Liquor company United Spirits Limited is likely to appeal against a ruling by the tax authority in southern Karnataka that it cannot claim expenses for surrogate advertising, which will likely have implications for scores of other alcohol and tobacco firms.

Issued in the state capital, Bangalore, the ruling only relates to USL’s expenses for the 2015-16 tax year, but has set a precedent that will be closely watched in business circles. It affects a Rs3.2 billion (US$46.6 million) of advertising and will mean an increased tax liability of Rs1 billion (US$14.4 million).

“By the fundamental matching principle, a company cannot claim deduction on expenses not related to its business sales,” the order states.

Like other manufacturers, USL uses surrogate advertising to skirt India’s strict rules against the promotion of alcohol and tobacco products. This usually means that the names of prohibited goods are used for non-related products or marketing campaigns to keep them in the public eye.

The world’s second biggest alcohol manufacturer, with products like Antiquity and Bagpiper whiskeys, USL has been served with a revised notice to pay Rs6.7 billion (US$96.7 million) in tax for 2015-16. It is expected that an appeal will be lodged.

Experts say that if the ruling is upheld, earnings of the lucrative brewery and tobacco industries could take a big hit at a time when they are under intense pressure from authorities. New laws have also been issued by the Food Safety and Standards Authority of India requiring health warnings on alcohol bottles, which took effect on April 1.

Some experts are unconvinced

India’s brewing industry is the third largest in the world, with a value of US$35 billion, and had compound annual growth of 8.8% in 2018. The tobacco market is worth about $11 billion.

Industry leader USL had a capitalization of Rs401.8 billion (US$5.8 billion) as on April 1. The company reported sales of Rs185.9 billion (US$2.6 billion) in 2015-16, the year chosen for the tax reassessment; this figure includes spending on advertisements.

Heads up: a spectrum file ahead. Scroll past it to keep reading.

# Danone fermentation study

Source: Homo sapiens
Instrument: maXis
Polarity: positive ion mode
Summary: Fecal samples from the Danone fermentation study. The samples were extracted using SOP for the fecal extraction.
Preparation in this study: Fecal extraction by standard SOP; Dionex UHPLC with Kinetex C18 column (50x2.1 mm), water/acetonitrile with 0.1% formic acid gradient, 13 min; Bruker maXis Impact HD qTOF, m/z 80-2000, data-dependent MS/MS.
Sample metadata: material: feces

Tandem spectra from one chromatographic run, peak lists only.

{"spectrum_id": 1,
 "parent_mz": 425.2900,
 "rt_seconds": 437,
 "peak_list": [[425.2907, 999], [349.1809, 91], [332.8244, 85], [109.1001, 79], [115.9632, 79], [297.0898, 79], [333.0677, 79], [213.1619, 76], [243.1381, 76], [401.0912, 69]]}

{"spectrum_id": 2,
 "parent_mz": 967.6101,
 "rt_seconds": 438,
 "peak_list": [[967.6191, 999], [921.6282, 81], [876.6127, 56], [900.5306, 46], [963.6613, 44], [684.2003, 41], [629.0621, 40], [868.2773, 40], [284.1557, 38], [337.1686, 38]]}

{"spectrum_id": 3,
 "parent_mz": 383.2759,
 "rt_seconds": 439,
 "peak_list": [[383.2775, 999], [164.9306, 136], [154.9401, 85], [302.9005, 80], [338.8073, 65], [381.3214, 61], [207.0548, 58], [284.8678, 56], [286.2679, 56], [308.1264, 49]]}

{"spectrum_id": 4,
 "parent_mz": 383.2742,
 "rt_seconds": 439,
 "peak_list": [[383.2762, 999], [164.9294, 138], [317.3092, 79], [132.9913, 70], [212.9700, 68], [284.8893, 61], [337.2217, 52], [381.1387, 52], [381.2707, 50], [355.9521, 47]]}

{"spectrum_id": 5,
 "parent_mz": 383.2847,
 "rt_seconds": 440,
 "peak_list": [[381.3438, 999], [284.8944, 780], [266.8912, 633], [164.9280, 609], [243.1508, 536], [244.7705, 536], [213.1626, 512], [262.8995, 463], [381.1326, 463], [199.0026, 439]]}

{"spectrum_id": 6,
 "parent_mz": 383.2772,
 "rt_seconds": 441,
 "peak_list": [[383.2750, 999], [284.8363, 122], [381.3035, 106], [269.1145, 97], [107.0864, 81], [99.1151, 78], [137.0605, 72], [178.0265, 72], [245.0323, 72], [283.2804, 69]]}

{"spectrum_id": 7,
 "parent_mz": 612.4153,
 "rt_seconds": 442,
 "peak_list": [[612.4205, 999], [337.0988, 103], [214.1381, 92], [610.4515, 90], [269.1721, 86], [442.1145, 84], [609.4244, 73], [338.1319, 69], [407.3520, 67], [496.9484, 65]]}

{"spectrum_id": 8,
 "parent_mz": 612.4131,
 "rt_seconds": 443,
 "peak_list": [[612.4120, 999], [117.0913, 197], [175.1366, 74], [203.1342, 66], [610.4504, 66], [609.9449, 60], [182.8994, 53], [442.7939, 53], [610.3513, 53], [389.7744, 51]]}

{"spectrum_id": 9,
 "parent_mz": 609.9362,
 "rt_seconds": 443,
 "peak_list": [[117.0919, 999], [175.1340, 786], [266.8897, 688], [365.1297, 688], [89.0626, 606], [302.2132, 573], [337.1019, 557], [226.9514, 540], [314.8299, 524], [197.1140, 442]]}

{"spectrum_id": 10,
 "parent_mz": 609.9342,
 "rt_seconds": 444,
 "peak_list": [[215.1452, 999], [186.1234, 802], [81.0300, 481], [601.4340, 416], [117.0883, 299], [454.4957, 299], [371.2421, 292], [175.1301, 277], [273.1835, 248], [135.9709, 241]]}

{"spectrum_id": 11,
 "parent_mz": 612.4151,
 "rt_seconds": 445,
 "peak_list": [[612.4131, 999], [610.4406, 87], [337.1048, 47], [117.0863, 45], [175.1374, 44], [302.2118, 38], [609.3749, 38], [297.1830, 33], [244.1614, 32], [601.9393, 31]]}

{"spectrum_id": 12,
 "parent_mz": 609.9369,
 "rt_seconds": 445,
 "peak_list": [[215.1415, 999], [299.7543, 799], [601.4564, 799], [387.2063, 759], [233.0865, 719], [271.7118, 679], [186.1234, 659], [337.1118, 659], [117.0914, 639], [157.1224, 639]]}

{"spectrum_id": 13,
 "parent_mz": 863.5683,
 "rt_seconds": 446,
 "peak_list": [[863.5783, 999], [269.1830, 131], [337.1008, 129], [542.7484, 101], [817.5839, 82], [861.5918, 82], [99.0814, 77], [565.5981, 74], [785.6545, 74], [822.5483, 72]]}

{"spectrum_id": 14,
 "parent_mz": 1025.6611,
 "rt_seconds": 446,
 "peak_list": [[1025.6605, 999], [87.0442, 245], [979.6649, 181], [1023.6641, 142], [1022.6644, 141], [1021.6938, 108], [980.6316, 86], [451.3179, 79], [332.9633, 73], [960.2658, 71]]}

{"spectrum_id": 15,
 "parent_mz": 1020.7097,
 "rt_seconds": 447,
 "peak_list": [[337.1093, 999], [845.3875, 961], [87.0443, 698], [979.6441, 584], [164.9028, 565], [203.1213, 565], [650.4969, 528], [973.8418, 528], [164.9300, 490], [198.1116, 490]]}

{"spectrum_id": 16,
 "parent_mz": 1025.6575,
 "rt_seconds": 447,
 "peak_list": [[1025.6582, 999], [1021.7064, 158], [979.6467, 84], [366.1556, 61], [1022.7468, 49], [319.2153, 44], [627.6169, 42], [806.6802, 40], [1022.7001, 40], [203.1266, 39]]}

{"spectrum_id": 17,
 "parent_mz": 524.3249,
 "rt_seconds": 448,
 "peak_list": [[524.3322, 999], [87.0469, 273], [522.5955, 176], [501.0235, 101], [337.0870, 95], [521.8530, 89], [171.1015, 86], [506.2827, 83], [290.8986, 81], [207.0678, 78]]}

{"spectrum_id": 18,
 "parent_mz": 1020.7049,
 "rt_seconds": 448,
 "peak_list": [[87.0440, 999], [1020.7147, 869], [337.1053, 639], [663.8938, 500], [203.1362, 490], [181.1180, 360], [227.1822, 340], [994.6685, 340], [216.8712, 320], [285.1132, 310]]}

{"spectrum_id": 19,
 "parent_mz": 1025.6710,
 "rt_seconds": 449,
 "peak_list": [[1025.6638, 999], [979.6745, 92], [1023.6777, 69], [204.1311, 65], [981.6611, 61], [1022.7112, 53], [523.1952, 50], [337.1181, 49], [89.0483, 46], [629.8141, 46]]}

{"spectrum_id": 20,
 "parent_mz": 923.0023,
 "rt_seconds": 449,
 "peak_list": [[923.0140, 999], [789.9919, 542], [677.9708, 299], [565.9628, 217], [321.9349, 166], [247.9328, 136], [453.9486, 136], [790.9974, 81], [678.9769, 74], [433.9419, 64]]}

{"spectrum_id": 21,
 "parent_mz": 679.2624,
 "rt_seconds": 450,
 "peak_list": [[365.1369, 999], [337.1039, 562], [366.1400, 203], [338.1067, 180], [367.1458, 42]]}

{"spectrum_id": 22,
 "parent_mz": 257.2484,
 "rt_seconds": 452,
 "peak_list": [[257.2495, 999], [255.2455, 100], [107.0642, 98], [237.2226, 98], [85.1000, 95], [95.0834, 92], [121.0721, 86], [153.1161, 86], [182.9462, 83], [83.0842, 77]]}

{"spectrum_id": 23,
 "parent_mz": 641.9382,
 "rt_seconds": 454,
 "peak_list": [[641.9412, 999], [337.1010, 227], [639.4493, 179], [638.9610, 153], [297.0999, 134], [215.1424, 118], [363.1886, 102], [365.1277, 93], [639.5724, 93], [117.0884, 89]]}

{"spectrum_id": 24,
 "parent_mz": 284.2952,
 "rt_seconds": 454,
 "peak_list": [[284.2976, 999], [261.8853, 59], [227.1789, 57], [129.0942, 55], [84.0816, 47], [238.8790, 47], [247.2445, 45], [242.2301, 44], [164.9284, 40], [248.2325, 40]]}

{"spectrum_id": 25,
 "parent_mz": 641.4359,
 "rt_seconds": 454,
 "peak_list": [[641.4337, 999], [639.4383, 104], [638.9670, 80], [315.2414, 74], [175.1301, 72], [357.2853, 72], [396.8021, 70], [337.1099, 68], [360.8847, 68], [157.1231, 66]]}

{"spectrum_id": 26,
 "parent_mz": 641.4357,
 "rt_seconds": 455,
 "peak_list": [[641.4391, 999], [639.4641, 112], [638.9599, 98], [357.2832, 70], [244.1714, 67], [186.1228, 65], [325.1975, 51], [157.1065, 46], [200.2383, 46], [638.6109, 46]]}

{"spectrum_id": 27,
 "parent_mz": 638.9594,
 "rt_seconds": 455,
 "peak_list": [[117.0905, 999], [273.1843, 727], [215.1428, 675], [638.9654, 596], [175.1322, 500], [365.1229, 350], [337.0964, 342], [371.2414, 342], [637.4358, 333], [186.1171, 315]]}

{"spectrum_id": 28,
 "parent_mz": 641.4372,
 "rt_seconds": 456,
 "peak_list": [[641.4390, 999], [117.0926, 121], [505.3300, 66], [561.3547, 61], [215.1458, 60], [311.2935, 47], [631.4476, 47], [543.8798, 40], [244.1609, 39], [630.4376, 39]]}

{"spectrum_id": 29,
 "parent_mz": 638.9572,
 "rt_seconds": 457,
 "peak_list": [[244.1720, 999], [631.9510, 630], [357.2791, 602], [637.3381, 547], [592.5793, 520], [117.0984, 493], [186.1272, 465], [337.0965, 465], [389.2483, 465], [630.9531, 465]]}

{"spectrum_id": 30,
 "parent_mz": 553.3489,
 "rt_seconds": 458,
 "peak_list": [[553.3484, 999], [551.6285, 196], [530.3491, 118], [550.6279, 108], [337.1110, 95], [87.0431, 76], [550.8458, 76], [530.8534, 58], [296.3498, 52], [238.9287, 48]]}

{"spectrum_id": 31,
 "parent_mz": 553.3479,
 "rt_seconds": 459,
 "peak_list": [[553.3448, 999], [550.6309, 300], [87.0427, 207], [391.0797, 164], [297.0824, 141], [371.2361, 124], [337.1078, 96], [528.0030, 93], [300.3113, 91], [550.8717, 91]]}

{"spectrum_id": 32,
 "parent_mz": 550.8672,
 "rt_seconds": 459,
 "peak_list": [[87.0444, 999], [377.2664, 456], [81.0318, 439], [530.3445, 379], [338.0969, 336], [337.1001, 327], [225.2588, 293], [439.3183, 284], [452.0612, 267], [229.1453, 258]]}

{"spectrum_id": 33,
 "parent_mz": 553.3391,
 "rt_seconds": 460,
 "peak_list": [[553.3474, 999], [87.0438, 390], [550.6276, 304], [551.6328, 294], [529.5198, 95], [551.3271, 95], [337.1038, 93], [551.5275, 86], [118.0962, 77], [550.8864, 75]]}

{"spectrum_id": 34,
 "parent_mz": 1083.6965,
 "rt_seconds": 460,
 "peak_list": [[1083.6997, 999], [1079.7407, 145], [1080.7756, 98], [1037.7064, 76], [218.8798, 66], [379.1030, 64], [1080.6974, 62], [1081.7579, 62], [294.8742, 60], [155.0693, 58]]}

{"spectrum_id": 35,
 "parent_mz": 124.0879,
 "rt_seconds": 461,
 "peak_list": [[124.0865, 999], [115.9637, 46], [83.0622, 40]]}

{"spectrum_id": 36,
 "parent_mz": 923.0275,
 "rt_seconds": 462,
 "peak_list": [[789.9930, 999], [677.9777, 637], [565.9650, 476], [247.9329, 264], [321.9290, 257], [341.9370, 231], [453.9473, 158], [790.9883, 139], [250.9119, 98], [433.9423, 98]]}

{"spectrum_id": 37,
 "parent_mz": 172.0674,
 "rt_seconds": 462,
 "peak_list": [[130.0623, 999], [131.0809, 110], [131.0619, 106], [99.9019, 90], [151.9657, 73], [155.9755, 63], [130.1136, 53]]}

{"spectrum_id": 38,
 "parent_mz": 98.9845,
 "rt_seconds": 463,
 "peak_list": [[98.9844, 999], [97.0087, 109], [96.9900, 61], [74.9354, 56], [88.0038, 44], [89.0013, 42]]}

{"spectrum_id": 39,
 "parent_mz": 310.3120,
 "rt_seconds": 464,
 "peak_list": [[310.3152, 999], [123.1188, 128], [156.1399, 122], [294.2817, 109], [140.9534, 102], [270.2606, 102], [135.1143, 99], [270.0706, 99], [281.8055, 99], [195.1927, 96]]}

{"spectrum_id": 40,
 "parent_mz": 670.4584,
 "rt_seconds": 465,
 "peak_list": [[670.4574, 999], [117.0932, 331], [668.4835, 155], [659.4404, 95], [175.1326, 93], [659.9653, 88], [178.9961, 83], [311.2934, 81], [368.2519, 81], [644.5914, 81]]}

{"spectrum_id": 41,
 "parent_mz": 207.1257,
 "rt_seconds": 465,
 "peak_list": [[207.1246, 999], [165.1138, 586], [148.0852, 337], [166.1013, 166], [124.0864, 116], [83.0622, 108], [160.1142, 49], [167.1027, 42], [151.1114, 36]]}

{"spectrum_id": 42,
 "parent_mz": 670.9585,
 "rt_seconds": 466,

B S Venkatesh, a Bangalore-based chartered accountant, said the ruling indicated that the state tax department was concerned by both the “legal aspects” of USL’s activities and the nature of the expenditure.

“What they really look at is if it is a revenue expenditure or a capital expenditure and if it is related to the business. If it considers the legal aspects at all, it will scrutinize an expenditure which is prohibited by law,” he said, adding that such an expenditure would not be considered “deductible”  from taxable income due to its illegal status.

The tax report stated that USL had spent around Rs1.8 billion (US$25.9 million) marketing water, soda, sparkling water, music CDs, experiences and get-togethers, while not actually selling any of these products or services. USL gave third parties the licensing rights to sell McDowell’s No 1 water and soda, while charging a royalty of Rs40 million (US$577,489) for the use of its brand name.

Tax officials observed that the company does not receive any royalty for the sale of music CDs, experiences and get-togethers. The department found this “peculiar”, noting that it was unclear where the revenue to promote such activities was sourced and how it related to the business of USL. It suggested that this was a practise of surrogate advertising.